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HOW do you like Kerkering?" inquired Olympia one day when he did not come to the lesson.

"As you do," retorted Spinoza.

"You build too much on our habit of taking the words out of each other's mouths," answered Olympia. "What fault do you find with him?"

Spinoza flushed red at having to answer this, partly because he had silently extended similar blame to Olympia, partly because he feared Olympia might misconstrue his words as jealousy. These contradictory thoughts flashed through his mind in a second, and after a short pause Olympia continued:

"Kerkering is thoroughly good-hearted; his loquacity is the national failing of the Hanseatic towns of Germany."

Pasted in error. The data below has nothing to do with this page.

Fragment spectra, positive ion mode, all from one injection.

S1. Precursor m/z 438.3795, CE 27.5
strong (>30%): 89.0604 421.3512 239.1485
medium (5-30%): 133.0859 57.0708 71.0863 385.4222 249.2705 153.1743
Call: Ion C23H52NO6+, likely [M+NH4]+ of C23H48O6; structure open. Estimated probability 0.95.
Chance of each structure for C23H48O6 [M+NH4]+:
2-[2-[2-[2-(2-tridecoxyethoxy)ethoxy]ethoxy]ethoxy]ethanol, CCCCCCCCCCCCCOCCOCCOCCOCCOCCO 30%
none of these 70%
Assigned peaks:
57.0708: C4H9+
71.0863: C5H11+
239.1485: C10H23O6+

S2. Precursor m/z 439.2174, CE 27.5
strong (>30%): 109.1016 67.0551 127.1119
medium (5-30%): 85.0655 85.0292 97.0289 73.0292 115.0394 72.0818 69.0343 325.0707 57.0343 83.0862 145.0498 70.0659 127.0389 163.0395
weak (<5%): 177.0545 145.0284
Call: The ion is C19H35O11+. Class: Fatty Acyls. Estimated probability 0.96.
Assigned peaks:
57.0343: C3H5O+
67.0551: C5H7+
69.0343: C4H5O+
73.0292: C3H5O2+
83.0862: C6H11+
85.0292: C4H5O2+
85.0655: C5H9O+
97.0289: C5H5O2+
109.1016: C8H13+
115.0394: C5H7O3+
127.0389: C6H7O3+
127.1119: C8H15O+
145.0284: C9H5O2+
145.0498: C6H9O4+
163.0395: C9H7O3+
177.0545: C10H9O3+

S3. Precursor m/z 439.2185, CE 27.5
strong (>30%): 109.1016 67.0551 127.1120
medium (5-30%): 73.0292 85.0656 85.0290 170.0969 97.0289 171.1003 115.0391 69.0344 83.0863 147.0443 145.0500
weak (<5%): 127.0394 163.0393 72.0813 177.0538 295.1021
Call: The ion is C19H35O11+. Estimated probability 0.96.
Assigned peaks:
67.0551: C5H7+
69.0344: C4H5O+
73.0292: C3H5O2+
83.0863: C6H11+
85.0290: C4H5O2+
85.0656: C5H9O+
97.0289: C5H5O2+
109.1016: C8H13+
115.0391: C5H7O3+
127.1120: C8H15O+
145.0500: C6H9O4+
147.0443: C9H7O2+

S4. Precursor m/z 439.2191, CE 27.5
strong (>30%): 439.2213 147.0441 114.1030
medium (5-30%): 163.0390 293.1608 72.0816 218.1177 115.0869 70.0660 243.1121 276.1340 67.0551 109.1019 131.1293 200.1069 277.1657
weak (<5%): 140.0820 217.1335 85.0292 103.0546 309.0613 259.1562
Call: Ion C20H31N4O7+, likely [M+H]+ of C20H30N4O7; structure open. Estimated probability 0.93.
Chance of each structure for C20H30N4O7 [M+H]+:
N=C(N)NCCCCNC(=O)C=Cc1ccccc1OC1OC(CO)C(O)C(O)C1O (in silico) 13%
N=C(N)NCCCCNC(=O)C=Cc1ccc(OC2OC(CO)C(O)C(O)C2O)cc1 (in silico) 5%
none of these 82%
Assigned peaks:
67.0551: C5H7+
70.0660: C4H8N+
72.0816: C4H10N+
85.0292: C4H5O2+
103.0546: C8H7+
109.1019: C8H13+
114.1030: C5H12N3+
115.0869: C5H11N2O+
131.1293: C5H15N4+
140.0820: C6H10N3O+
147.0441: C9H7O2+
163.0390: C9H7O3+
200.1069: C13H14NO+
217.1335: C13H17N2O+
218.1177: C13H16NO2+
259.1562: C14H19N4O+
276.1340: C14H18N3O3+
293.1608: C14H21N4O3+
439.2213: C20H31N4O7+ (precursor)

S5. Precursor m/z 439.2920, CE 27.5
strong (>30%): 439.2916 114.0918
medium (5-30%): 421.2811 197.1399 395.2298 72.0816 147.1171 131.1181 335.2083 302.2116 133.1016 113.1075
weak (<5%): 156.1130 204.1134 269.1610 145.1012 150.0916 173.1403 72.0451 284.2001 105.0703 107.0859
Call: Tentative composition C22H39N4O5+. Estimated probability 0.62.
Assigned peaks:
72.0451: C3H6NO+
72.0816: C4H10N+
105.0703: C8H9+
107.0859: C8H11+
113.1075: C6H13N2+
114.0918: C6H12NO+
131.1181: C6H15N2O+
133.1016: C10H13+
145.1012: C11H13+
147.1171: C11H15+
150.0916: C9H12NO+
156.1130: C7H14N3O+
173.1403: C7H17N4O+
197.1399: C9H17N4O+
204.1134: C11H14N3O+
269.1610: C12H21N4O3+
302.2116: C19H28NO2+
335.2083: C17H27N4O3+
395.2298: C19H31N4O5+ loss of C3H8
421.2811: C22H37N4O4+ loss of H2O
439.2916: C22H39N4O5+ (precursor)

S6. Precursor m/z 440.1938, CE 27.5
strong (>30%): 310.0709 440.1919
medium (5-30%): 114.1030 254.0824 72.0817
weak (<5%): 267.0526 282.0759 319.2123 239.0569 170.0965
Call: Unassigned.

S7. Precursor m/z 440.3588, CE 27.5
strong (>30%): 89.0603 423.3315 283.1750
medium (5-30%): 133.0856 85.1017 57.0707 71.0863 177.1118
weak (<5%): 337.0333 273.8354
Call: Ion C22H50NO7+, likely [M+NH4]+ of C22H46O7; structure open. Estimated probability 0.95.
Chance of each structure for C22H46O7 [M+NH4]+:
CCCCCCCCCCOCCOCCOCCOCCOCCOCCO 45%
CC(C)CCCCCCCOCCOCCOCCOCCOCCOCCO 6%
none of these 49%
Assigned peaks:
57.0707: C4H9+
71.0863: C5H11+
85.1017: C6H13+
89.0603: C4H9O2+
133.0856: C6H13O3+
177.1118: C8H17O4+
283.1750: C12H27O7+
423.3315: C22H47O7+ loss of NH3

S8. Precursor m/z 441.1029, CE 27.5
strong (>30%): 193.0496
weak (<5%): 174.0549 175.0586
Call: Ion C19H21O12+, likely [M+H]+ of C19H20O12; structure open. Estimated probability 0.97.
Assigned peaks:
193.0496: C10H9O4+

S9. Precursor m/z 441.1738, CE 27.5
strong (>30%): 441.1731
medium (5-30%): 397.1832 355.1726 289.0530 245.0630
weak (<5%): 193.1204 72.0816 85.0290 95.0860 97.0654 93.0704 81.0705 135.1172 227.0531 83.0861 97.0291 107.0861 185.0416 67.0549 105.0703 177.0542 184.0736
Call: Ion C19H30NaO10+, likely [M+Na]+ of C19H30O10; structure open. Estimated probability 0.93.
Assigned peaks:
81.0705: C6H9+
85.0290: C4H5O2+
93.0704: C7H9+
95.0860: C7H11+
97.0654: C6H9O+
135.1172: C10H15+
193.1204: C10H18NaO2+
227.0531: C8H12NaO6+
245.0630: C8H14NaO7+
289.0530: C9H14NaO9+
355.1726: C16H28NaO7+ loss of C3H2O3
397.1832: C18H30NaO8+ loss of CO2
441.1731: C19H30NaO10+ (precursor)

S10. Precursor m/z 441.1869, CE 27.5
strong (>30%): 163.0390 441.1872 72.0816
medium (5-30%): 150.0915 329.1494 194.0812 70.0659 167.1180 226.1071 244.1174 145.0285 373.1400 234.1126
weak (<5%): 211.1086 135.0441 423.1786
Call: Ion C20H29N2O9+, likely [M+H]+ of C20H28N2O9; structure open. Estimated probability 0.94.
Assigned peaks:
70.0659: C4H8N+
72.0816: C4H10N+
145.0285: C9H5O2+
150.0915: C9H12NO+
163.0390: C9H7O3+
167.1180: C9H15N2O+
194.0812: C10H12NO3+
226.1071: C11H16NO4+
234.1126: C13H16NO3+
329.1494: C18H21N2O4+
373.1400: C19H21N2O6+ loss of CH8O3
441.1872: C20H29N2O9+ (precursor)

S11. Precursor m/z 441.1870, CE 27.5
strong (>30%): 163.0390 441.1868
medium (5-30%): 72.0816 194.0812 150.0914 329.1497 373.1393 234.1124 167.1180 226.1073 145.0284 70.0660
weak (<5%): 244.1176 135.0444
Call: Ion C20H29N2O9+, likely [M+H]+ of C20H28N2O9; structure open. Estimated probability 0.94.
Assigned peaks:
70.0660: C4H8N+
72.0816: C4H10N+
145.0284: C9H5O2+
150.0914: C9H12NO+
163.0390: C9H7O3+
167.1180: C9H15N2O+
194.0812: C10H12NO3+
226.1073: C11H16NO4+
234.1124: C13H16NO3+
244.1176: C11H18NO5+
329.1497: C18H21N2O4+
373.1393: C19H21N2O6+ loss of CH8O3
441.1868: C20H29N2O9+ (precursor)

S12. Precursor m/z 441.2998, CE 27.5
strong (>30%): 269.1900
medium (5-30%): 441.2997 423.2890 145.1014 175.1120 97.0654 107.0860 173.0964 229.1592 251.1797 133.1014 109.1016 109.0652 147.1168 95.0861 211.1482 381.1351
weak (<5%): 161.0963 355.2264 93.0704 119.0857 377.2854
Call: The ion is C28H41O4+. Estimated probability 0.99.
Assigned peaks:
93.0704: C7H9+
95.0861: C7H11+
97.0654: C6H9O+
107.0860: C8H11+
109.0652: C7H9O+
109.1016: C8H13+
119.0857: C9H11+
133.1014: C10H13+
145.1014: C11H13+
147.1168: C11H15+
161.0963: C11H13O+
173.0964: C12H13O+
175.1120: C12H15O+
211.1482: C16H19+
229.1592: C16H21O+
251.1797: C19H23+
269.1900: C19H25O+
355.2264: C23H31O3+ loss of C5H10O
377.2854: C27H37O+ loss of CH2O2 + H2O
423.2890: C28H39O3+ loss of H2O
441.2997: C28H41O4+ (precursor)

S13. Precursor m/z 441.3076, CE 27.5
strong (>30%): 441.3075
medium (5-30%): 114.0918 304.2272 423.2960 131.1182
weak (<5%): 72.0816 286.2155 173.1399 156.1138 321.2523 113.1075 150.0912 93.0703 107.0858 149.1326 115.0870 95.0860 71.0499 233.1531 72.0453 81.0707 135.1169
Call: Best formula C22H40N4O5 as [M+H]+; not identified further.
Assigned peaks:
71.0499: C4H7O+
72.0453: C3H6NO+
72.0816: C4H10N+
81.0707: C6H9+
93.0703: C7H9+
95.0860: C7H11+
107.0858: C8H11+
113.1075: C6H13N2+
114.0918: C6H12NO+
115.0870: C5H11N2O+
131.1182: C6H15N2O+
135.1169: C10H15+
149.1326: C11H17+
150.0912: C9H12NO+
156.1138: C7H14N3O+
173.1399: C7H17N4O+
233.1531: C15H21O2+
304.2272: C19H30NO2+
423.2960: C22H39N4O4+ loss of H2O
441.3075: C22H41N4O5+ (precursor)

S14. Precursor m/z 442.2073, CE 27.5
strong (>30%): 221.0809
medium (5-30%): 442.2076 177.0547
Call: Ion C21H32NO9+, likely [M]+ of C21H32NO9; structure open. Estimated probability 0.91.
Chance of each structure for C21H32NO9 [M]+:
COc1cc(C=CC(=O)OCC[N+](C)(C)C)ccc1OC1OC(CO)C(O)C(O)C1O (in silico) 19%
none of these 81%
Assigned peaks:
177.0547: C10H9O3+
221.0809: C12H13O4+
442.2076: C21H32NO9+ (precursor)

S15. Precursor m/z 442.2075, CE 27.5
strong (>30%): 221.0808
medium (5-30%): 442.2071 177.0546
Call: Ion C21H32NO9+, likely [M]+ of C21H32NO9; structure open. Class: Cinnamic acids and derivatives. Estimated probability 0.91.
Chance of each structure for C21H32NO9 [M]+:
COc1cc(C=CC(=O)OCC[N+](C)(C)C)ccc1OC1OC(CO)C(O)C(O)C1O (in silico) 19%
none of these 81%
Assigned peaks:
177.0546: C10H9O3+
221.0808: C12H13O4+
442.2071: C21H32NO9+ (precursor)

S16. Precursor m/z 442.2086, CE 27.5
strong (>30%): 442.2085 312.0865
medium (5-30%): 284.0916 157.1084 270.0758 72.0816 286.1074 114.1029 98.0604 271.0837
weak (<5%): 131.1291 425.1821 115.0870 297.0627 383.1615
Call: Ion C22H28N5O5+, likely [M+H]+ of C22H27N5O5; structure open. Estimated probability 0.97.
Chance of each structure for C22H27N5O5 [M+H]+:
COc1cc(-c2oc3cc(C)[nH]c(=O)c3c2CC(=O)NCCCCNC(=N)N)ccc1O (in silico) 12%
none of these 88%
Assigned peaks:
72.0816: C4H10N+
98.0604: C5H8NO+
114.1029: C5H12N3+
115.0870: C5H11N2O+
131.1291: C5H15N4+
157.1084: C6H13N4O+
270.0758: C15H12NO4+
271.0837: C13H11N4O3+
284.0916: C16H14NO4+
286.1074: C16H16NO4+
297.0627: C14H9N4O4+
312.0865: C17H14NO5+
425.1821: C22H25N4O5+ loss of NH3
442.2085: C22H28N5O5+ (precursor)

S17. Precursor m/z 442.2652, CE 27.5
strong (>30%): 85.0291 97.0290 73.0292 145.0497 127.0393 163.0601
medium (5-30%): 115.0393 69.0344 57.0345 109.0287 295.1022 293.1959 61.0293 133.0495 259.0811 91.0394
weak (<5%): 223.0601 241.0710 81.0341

"Now I see," replied Spinoza, "that the Jews are not alone in having the fate to be judged in a body by the first and best individual that chance throws in the way. But consider the self-possession and calm judgment of ethical subjects that characterize our friend Oldenburg. Why not take him as a type of the Hanseatic townsmen?"